The Black Hills Are Not For Sale Time Lapse Video

The Black Hills Are Not For Sale

On Nov. 26, 2011, Harper’s magazine Contributing Editor and National Geographic photographer Aaron Huey joined Shepard Fairey, the prolific street artist known to most people for his iconic Obama HOPE campaign image, and installed a stunning 20×80-foot mural THE BLACK HILLS ARE NOT FOR SALE. It’s at the intersection of Ogden and the highly trafficked Melrose Avenue in West Los Angeles near Fairfax.

The result is a beautiful, intriguing “billboard” that we hope will spur those who walk and drive by to educate themselves about what it means. The composition brings visibility to a group that is otherwise pretty much hidden from the rest of the nation, the Lakota people of South Dakota.

Background here:

The Black Hills Are Not for Sale: The Mural Is Up in Los Angeles. Here’s How It Got There

The Black Hills Are Not For Sale from sinuhe xavier on Vimeo.

From Sinuhe:

I met Aaron Huey at the Telluride Mountain Film Festival during May of 2011 and was instantly captivated with his work on the Pine Ridge Indian Reservation and his project, Honor The Treaties. We worked together with Shepard Fairey over the next several months to collaborate and bring something to the streets of Los Angeles. With help from Miguel of La Barracuda this 20×60 wall on Melrose Ave at Fairfax was secured. What you see here is the culmination of the tireless efforts of Aaron Huey and Shepard Fairey that took place November 26, 2011.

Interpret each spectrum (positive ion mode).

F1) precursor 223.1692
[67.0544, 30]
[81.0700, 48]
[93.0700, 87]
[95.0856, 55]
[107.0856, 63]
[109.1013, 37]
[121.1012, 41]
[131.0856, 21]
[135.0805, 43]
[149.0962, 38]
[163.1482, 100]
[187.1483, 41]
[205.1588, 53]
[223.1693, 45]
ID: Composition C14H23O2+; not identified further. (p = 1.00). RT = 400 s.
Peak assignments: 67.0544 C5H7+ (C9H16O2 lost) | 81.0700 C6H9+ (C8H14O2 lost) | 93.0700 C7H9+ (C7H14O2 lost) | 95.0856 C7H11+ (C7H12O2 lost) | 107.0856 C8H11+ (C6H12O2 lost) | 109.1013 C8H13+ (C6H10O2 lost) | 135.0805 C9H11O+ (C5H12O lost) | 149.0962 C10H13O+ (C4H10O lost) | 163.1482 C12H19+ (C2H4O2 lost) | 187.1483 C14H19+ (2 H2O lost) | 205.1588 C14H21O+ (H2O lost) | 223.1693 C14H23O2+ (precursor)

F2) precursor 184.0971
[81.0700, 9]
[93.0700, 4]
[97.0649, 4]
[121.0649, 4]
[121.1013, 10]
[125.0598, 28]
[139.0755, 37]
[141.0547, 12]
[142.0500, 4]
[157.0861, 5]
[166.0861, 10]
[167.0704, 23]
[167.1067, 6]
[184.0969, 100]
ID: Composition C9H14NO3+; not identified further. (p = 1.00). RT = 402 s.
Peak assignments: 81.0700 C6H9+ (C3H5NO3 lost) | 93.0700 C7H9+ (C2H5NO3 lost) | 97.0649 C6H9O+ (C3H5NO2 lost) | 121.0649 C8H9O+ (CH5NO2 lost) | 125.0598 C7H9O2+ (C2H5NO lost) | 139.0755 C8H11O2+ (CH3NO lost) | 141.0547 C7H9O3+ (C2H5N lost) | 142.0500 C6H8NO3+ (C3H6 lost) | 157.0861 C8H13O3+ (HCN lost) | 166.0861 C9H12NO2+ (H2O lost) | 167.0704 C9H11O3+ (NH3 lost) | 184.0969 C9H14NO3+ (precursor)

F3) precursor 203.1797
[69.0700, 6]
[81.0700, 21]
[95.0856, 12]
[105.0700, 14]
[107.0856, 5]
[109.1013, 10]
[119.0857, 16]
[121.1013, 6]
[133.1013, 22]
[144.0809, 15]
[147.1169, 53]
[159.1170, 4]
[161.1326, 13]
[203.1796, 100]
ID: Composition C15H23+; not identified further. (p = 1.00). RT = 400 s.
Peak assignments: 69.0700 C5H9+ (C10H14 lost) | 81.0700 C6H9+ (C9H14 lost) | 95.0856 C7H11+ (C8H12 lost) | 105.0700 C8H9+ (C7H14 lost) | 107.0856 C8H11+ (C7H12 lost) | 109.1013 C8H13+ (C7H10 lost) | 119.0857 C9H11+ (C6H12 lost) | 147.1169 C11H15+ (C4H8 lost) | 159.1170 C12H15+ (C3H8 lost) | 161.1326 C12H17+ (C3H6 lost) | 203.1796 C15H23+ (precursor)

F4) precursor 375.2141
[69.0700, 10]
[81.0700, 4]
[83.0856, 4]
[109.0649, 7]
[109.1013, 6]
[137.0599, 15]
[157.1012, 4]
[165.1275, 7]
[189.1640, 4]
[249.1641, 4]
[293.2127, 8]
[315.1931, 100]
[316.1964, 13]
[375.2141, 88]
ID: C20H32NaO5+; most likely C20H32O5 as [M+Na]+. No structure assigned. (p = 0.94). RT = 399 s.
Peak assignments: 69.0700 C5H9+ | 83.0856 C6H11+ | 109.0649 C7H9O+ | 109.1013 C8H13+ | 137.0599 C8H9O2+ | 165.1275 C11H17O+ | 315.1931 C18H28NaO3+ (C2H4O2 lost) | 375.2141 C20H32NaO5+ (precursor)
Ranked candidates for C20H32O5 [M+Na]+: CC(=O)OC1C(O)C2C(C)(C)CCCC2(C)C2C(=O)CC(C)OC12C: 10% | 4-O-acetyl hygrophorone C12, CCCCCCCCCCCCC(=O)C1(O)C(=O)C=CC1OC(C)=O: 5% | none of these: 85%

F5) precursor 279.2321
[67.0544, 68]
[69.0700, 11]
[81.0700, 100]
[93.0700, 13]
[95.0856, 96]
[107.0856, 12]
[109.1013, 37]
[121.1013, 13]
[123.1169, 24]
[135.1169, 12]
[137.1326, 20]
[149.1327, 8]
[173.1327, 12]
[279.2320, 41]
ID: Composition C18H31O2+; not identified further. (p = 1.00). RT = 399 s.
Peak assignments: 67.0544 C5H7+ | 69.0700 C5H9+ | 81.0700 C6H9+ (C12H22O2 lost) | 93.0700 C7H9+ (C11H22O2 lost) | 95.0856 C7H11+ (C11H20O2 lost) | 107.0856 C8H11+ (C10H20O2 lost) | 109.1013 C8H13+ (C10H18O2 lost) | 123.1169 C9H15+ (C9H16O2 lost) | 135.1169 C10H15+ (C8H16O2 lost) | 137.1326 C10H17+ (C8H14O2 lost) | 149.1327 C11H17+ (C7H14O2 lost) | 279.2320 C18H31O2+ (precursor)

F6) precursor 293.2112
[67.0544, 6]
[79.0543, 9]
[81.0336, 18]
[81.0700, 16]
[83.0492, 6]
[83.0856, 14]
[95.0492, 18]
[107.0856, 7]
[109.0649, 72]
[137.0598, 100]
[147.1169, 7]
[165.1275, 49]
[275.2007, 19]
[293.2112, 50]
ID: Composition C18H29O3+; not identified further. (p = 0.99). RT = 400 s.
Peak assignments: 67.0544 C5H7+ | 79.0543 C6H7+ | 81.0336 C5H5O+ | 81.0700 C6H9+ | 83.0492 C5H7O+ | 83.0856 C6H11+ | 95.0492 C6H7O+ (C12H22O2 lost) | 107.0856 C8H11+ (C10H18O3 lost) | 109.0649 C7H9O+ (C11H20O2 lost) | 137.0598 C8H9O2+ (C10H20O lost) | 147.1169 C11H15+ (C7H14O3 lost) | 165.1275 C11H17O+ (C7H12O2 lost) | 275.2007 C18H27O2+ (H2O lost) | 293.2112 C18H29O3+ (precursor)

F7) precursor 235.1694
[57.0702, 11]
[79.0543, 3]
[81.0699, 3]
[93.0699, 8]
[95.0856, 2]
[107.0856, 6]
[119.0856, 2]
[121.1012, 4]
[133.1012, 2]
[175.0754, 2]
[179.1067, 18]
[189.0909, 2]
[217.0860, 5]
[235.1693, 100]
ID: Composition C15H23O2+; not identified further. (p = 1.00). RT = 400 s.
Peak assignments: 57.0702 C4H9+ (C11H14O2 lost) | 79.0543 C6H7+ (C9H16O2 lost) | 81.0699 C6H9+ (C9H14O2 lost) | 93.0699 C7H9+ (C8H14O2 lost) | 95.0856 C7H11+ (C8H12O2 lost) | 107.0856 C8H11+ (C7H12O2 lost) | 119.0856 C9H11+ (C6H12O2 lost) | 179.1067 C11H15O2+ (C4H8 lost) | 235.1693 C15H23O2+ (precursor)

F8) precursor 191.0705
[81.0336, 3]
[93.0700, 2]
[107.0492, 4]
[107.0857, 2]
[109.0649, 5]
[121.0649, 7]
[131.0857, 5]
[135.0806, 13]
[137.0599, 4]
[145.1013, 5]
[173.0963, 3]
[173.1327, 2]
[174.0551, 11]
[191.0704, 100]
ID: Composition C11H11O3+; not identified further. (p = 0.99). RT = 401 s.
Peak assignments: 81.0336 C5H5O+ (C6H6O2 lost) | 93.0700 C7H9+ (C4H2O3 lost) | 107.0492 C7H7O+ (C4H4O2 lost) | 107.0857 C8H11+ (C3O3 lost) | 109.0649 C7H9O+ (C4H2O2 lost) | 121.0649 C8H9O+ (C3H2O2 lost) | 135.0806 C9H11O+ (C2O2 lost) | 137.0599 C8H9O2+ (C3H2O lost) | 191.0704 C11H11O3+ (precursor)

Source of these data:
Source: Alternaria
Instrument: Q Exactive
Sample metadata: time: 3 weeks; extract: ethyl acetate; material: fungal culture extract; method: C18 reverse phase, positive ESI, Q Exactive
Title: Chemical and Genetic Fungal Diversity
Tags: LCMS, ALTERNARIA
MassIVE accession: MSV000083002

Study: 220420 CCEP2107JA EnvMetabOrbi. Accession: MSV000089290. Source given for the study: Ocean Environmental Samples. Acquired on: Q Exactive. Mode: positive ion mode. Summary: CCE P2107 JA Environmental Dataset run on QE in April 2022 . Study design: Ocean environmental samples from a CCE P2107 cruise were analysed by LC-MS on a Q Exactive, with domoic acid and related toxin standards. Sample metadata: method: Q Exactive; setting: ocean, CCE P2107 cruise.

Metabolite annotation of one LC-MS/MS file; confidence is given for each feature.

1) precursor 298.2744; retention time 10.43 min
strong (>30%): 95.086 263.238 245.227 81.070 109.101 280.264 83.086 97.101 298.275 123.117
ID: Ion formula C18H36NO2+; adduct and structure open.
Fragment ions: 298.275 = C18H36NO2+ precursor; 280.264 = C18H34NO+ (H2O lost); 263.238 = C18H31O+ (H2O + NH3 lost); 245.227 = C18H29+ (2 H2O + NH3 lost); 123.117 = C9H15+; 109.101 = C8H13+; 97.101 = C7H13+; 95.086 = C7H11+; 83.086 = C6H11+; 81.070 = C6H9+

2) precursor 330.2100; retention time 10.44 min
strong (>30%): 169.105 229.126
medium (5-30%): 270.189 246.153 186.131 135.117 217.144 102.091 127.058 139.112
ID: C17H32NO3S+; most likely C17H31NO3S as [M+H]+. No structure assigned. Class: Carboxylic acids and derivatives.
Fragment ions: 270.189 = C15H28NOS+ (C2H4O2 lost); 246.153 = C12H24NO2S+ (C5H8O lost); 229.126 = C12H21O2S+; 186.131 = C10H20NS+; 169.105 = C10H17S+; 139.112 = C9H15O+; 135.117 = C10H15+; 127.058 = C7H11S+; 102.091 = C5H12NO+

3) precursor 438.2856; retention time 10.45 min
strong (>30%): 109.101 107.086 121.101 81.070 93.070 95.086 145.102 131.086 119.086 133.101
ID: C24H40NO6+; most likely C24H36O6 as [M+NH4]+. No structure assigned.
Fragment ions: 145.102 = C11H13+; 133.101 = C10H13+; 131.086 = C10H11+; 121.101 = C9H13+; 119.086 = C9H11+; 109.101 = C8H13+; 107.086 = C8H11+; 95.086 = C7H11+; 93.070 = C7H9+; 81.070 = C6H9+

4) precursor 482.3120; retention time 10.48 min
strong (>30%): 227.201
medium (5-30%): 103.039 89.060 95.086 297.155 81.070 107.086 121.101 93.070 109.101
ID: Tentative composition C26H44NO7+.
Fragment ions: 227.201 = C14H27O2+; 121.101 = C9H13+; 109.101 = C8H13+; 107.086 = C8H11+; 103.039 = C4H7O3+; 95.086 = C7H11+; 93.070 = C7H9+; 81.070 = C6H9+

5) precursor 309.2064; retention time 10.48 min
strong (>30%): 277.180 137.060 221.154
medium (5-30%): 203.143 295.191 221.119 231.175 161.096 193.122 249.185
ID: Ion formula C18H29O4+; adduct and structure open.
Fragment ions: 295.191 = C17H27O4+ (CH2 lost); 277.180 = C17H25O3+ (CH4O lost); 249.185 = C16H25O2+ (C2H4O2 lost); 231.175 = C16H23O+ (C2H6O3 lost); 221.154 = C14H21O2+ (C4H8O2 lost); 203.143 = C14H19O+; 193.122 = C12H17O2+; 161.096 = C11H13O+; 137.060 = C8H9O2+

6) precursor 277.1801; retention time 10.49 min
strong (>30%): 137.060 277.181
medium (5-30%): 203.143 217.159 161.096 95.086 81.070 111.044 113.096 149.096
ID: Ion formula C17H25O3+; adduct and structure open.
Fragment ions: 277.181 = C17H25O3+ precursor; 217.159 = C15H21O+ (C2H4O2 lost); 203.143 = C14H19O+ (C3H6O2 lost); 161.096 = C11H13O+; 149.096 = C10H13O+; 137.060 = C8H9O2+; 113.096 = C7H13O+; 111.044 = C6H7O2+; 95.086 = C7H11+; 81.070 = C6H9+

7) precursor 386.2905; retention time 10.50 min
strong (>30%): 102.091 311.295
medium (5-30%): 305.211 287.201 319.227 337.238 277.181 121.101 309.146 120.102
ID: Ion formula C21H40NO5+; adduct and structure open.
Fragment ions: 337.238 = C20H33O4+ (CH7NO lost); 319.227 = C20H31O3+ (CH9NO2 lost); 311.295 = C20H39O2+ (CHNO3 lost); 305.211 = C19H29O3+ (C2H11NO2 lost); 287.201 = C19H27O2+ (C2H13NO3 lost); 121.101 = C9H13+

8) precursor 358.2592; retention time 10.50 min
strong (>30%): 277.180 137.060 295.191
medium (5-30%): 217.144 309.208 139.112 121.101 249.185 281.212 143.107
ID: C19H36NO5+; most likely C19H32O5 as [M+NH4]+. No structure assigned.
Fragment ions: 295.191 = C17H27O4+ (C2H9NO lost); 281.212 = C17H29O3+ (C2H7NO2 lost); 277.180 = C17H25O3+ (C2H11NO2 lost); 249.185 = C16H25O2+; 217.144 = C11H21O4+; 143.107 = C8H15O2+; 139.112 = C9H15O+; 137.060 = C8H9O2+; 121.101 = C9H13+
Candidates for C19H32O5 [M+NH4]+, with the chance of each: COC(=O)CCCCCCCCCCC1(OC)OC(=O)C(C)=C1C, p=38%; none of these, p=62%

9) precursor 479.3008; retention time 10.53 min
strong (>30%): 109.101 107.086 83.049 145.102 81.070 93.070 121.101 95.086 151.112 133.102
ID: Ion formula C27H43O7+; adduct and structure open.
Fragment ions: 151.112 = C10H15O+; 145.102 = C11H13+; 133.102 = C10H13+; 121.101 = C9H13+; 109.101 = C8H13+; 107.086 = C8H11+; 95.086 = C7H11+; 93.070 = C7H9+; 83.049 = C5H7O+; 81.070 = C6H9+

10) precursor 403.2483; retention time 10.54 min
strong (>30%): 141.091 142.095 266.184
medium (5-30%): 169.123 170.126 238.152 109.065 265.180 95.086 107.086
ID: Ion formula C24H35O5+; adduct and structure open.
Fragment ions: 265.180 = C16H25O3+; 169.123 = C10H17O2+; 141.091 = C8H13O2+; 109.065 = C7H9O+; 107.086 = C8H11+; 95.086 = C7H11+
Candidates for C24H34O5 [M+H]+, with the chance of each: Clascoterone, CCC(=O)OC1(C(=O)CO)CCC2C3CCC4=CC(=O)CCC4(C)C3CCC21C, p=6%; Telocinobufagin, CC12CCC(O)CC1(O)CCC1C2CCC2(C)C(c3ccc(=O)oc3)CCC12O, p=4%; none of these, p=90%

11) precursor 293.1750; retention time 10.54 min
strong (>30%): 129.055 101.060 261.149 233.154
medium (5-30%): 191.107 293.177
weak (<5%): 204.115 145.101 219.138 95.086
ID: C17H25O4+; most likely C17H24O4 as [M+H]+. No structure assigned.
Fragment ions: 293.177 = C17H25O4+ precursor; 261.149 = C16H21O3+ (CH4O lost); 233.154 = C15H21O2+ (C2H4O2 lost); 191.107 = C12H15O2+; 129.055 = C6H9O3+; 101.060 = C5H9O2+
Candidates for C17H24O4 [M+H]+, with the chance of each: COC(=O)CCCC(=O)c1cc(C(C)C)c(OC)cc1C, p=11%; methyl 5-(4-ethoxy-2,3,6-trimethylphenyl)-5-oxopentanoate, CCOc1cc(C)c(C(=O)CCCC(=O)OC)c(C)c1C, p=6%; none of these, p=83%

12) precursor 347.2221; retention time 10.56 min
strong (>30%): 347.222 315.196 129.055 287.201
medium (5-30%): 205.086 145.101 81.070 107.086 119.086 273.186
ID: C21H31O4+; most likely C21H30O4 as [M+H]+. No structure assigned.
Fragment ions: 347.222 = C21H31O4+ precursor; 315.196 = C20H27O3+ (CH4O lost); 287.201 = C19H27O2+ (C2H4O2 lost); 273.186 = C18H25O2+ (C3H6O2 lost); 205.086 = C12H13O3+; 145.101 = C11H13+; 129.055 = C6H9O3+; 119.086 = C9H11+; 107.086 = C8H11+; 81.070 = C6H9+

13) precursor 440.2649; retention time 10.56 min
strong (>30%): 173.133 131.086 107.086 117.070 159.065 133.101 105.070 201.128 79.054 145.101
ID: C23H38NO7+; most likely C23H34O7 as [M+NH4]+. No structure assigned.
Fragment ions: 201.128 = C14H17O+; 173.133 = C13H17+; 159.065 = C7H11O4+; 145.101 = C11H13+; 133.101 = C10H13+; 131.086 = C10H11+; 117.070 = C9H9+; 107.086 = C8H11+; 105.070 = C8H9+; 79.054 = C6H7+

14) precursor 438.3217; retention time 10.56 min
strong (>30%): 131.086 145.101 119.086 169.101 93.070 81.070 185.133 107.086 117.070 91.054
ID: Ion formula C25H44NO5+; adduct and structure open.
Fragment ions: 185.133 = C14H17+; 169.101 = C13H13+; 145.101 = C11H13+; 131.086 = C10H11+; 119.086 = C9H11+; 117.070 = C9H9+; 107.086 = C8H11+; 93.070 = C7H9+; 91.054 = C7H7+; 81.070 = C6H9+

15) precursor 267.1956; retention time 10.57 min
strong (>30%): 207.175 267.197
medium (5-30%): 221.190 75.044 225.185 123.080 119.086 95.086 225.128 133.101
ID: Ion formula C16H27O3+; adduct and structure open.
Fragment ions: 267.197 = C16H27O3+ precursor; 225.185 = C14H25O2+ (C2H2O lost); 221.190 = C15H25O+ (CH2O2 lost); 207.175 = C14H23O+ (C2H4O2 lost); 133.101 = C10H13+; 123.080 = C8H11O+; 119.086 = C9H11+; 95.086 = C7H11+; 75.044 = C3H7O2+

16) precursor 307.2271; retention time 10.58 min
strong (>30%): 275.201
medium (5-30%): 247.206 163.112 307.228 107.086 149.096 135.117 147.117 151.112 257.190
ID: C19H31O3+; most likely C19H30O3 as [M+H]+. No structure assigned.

The V.O. is from this Ted Talk.

Please go to to learn more.

More credits below:

Wheat Paster: Nicholas Bowers

Wheat Paster: Shepard Fairey

Scissors: Daryl Hannah

Wheat Paster: Chet Hay

Wheat Paster: Aaron Huey

Wheat Paster: Daniel Salin

Wheat Paster: Sinuhe Xavier

Crowd Control: Miguel

Production: The Department of Scenarios

Camera: Taylor Kent

Editor: Carol Martori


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